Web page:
New Policy Follows Firing of Iraq Veteran
Veterans, Patients, Physicians and Advocates Fighting Back
When a state legalizes medical marijuana — as New Mexico did years ago — that means you can’t get in trouble for being a medicinal cannabis patient, right? Wrong.
New Mexico’s largest county is bucking the state’s medical marijuana law by prohibiting any use of marijuana by county employees, following a new policy issued on November 12 by Bernalillo County Manager Tom Zdunek. The county memorandum cites federal prohibition and county policy as the reason for prohibiting the use of marijuana.
More than 10,000 New Mexican residents are actively enrolled in our state’s Medical Cannabis Program and nearly 4,000 of them live in Bernalillo County. Many are military veterans, patients living with disabilities, and victims of serious trauma and violent crime.
New Mexico’s medical marijuana program is considered a nationwide model. In 2007 New Mexico became the first state to develop and implement a state-licensed medical marijuana production and distribution system.
Earlier this month, veterans and policymakers teamed up to host a public summit launching the new “Freedom to Choose” campaign that aims to address New Mexico’s military veterans’ legal access to medical marijuana. In response to Bernallilo County’s new policy, the campaign has introduced a petition asking for all compassionate New Mexicans to join them in telling Bernalillo County to protect the rights of New Mexicans and to change county policy to allow patients in the medical marijuana program to be allowed to remain employed.
Last December Bernalillo County Corrections Department Lt. Augustine Stanley, a father of four and a US Army veteran, was successfully using medical marijuana to treat symptoms of PTSD acquired from his tour of duty in Iraq, was dismissed after he tested positive for marijuana in a random drug test.
“I tried all the prescription pills the VA gave me, but none of the medications worked. I felt worse than before I took them, more depressed,” said Stanley. “Another Corrections officer, who is also a veteran, suggested I try medical marijuana.
“At that point I was willing to try anything, so I became a qualified patient,” Stanley said. “Medical marijuana worked for me. I am able to enjoy my children and my wife. I never used my medicine before work. In 13 years of working in corrections there was never a mark on my record. And then one day I was fired. I was even up for a promotion.”
Stanley’s story is not unique. Many military veterans who do not find relief with prescription medication turn to medical marijuana.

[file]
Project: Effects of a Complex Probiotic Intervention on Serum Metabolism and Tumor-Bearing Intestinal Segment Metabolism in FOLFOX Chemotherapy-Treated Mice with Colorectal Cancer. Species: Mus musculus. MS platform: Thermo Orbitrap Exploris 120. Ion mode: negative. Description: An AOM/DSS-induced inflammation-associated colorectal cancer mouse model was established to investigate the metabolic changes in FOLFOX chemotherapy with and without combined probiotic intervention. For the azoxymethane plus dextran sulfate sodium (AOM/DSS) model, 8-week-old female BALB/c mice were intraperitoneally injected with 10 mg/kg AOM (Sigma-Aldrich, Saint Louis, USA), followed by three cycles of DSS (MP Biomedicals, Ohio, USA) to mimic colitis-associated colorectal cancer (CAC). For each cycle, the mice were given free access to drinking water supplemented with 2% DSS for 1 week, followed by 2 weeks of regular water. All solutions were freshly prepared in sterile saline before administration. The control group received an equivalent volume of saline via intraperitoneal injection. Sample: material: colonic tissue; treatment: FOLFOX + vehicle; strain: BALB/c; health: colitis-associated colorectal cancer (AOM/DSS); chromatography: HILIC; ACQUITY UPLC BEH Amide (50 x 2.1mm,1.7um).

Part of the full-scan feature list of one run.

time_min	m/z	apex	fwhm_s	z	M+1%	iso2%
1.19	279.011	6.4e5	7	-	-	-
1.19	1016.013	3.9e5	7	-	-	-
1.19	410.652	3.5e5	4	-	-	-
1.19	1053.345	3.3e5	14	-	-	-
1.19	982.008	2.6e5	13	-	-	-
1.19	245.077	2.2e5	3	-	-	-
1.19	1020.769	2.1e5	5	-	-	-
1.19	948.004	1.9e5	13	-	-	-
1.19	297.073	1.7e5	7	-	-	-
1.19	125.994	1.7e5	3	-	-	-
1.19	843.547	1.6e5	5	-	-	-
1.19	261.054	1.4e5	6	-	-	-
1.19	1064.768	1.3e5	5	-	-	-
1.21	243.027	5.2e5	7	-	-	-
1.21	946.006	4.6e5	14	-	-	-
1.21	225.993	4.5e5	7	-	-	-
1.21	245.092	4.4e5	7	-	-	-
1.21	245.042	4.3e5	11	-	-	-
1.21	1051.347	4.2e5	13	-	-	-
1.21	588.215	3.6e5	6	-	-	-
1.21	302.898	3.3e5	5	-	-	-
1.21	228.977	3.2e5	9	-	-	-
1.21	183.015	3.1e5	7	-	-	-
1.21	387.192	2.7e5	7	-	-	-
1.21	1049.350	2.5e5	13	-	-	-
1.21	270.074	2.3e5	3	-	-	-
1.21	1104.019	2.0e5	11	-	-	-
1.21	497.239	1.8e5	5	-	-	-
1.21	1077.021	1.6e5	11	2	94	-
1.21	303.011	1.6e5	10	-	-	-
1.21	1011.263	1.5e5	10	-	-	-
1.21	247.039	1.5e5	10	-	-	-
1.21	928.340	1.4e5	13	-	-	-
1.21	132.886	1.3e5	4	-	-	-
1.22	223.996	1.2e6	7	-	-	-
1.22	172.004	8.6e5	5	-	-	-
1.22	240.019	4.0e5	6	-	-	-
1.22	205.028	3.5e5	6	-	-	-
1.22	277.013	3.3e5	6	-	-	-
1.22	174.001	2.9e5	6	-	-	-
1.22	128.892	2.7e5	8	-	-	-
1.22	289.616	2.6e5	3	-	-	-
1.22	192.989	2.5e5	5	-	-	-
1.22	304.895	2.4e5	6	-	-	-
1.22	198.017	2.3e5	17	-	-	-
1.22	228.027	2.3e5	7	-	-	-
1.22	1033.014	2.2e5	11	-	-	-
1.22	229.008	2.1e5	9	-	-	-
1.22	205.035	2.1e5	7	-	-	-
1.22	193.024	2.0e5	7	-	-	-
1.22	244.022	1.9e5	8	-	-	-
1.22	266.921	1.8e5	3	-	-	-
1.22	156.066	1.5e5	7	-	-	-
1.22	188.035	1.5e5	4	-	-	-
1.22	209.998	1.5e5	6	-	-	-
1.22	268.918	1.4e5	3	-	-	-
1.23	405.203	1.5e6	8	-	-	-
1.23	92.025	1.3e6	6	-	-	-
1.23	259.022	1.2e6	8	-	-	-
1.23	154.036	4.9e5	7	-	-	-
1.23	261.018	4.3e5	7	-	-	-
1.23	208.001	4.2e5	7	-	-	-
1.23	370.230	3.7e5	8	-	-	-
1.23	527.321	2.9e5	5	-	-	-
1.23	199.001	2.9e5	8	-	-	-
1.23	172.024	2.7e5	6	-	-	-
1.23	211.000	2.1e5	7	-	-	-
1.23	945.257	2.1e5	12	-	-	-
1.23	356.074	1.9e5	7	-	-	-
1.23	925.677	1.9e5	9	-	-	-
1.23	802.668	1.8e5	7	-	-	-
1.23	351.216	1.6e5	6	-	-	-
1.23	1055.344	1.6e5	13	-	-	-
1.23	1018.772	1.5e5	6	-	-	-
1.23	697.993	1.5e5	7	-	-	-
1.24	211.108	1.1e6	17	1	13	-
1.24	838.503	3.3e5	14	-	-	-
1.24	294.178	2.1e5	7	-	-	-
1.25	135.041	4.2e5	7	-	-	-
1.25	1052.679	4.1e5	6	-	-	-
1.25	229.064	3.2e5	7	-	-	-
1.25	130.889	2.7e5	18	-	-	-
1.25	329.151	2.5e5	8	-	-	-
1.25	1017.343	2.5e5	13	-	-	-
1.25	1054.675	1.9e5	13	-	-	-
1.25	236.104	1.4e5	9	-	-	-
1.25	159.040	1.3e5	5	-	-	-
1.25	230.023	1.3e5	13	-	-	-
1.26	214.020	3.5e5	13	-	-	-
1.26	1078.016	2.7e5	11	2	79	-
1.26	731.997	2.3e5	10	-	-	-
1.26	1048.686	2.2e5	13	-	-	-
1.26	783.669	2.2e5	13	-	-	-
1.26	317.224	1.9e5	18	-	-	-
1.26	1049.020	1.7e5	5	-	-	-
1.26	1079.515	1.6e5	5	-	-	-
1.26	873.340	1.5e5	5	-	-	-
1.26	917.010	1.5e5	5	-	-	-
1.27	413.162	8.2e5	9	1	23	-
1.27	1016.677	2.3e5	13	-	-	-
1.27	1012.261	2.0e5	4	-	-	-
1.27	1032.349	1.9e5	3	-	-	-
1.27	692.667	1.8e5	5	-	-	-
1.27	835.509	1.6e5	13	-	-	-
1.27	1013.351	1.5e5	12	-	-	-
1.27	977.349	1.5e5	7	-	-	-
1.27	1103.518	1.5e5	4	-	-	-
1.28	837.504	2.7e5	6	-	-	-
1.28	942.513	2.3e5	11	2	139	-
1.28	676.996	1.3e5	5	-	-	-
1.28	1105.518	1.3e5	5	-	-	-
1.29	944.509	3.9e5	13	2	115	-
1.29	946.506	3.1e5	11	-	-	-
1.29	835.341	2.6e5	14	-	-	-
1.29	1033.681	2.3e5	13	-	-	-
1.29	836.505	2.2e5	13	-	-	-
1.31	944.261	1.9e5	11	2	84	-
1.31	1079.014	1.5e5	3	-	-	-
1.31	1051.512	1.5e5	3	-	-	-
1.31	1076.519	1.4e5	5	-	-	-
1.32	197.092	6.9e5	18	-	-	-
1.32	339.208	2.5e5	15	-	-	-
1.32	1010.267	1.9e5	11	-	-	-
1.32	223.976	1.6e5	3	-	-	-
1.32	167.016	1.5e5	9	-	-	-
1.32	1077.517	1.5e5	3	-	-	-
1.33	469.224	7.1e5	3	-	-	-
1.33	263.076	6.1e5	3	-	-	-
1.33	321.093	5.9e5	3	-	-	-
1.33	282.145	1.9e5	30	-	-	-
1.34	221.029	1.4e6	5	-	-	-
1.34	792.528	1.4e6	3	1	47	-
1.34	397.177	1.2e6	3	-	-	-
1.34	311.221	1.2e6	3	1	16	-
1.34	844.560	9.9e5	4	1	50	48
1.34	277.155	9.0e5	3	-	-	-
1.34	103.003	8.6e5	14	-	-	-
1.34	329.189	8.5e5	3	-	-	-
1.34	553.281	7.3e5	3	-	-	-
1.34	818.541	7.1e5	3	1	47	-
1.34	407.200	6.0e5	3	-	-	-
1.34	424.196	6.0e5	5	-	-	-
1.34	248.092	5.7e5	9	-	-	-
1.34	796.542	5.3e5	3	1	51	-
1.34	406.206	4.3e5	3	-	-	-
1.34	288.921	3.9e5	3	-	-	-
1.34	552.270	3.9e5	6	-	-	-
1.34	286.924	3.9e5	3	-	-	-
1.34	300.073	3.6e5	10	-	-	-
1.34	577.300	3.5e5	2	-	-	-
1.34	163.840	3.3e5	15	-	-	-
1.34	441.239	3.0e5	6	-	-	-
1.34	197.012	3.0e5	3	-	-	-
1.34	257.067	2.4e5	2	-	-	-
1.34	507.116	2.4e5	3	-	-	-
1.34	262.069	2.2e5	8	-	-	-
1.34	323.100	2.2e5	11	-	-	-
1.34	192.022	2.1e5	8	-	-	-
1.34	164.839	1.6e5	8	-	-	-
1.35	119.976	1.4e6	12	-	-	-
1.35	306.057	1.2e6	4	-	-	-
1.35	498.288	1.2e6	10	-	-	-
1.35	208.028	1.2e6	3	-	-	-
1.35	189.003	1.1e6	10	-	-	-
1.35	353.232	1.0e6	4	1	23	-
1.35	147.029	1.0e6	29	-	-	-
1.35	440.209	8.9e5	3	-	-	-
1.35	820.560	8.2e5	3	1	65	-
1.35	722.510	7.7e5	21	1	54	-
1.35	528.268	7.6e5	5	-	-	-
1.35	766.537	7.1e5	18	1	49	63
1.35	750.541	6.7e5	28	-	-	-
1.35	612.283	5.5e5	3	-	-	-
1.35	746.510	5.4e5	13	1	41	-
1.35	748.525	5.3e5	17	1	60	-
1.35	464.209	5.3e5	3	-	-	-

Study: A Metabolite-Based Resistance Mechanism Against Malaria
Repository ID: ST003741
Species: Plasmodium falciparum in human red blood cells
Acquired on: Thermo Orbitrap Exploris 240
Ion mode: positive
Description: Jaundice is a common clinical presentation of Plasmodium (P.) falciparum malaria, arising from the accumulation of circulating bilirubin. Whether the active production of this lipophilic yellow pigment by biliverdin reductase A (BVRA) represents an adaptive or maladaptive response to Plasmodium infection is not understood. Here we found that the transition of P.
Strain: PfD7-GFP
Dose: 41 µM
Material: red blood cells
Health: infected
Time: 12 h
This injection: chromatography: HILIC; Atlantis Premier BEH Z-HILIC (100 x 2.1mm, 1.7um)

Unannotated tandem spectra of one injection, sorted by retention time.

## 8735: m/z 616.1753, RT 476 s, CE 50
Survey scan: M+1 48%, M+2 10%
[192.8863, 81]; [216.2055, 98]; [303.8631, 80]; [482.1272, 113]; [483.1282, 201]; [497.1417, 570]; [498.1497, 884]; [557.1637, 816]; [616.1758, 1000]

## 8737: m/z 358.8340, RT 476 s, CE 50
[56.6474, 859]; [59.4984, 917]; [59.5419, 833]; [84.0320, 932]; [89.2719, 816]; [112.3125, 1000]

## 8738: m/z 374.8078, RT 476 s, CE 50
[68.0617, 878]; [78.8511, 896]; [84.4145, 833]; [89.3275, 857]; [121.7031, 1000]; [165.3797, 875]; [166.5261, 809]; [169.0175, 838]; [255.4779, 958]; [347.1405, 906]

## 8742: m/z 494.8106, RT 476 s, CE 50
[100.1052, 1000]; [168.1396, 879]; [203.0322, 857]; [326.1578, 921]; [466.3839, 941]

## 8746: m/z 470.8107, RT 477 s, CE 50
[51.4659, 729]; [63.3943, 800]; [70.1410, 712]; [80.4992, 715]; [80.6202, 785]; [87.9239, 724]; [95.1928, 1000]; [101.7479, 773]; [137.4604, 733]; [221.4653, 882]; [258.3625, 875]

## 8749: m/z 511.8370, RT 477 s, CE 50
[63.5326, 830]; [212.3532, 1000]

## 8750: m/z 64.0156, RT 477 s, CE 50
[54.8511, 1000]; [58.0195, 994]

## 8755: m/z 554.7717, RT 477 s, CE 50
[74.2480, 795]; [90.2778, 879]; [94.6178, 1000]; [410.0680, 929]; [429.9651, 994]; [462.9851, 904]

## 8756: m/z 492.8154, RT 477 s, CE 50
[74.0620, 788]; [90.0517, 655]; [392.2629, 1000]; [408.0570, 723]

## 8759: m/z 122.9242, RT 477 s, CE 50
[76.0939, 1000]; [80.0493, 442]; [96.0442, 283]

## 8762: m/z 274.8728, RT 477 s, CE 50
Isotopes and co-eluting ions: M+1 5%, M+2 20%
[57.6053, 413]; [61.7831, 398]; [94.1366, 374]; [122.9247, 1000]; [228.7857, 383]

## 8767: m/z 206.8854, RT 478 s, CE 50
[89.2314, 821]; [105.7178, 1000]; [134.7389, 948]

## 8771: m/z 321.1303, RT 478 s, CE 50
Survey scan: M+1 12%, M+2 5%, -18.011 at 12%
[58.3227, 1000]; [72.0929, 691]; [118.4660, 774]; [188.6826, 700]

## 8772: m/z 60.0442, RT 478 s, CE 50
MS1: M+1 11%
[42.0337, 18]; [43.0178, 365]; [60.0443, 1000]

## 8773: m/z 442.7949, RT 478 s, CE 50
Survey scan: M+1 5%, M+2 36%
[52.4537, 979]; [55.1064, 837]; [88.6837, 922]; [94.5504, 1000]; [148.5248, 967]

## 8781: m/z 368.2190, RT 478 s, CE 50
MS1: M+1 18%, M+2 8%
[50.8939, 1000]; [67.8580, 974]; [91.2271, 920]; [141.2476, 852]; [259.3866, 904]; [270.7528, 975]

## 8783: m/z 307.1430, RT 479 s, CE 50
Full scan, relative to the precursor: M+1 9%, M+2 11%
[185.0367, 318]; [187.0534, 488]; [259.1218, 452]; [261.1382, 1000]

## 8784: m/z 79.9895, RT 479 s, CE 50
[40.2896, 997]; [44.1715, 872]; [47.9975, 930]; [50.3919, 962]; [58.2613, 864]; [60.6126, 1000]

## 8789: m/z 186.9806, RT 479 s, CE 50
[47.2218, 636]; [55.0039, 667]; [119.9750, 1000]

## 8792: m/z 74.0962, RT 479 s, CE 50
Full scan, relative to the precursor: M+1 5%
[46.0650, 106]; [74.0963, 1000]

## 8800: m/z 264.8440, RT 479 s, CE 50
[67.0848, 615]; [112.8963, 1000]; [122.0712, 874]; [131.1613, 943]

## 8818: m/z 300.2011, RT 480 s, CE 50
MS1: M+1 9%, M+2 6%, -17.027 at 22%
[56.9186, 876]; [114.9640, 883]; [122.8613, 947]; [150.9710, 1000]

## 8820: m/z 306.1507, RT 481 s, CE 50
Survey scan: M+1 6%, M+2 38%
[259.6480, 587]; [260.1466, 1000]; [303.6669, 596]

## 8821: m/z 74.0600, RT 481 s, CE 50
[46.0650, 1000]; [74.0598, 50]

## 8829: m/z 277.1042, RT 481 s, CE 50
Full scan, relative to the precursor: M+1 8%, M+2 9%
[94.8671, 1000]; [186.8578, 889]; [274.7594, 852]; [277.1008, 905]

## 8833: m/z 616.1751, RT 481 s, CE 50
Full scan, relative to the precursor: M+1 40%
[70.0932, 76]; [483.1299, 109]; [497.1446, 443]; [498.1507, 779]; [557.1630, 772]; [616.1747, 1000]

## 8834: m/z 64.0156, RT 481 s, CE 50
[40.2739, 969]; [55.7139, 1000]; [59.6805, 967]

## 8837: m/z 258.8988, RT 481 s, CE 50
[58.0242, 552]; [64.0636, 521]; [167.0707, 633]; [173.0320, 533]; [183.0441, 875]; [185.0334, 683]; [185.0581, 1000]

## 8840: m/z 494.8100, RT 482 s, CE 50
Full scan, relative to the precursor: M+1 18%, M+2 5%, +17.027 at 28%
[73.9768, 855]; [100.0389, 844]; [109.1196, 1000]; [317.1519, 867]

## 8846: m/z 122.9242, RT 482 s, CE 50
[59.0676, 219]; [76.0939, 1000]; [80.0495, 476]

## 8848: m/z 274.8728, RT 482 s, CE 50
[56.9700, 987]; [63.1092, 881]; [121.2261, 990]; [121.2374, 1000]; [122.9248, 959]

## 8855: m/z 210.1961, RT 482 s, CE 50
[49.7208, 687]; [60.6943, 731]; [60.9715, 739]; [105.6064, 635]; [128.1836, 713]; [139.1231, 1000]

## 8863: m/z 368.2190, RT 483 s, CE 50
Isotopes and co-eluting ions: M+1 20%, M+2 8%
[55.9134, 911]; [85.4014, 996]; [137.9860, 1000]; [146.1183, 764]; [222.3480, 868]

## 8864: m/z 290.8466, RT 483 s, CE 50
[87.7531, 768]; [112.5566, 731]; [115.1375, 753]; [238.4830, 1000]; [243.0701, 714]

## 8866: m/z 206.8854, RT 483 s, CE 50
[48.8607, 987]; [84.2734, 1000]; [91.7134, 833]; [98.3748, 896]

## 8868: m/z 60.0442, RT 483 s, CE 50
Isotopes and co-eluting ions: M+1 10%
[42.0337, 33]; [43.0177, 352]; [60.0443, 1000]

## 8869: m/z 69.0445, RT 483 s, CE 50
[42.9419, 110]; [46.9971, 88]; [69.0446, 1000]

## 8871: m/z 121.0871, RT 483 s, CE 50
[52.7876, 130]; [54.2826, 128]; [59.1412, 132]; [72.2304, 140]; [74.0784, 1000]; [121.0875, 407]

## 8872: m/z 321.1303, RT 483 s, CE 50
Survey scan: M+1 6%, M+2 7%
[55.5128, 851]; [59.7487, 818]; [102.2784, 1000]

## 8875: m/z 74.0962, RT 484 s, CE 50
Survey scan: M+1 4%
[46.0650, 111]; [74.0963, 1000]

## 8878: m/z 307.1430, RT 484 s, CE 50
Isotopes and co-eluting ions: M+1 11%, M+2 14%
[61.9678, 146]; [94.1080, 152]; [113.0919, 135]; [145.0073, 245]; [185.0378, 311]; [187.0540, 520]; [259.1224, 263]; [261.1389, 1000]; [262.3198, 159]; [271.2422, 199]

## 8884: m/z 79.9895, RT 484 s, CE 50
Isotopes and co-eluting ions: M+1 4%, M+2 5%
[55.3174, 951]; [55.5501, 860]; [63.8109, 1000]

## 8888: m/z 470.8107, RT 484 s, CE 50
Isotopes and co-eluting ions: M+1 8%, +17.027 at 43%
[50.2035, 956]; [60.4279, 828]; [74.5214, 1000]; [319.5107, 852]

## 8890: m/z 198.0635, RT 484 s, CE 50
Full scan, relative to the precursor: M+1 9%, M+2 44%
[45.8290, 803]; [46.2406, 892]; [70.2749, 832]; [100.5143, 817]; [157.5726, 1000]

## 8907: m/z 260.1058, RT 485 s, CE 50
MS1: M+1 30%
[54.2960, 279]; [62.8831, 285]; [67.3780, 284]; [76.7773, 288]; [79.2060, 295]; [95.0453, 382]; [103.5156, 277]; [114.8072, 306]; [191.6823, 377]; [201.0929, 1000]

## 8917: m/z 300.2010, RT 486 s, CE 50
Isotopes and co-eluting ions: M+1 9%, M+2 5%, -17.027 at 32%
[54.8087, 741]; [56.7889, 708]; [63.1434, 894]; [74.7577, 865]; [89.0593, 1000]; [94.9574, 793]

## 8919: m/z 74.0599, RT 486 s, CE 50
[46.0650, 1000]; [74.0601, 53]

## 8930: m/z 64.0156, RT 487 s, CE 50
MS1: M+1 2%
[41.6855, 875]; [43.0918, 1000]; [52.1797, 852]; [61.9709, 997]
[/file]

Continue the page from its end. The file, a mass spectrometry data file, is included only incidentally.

“When I returned home from Afghanistan I was diagnosed with PTSD,” said Michael Innis, who served in the General Infantry and who was awarded a Purple Heart after the convoy he was traveling with got hit by an IED and was then ambushed. “I worked with my doctor and tried many prescription drugs.
“Taking handfuls of pills every day, every one with a different set of side effects was hard on my body, and I still experienced some symptoms,” Innis said. “Cannabis was not my first choice of medicine, but I tell you first hand, this medicine works for me. Cannabis allows me to leave my house and has helped me to return to work.”
“Tell them not to turn their backs on veterans, patients with disabilities, and victims of trauma and violent crime,” said Nat Dean, another medical cannabis patient diagnosed with chronic pain and PTSD. “We deserve access to the medicine that works for us. Don’t take away our medicine.”
“Current pharmaceutical cocktails have limited efficacy for PTSD, have significant debilitating side-effects, and have in many cases proven deadly,” confirmed Lisa Walker, M.D., a board-certified psychiatrist. “Given these facts, along with the experience of thousands of patients whose quality of life has been improved by its use, medical cannabis should continue to be an available treatment for those suffering.
“Patients deserve, above all, the freedom to choose the safest and most effective treatment for their disabling conditions — whatever that treatment might be,” Dr. Walker said.
“This is a backwards policy that will prevent people who are suffering from accessing the medicine that works for them,” says Jessica Gelay, policy coordinator for Drug Policy Alliance (DPA) in New Mexico. “Many people find by participating in the medical marijuana program they are able to return to the workforce when before they were too sick to be employed.
“It is unconscionable that the County Manager would unilaterally attempt to deny Bernalillo County employees the right to use a medicine recommended by their physician,” Gelay said. “It is time to stop demonizing marijuana and creating a double standard for prescription medications.”
The county policy memorandum is out of sync with the nation where the most recent Gallup poll found that 58 percent of U.S. residents favor legalizing marijuana for non-medical use.
Even the federal government is showing signs of shifting course. U.S. Attorney General Eric Holder announced in August that the federal government would not interfere with or prosecute businesses in Washington or Colorado, as long as they comply with certain guidelines and regulations.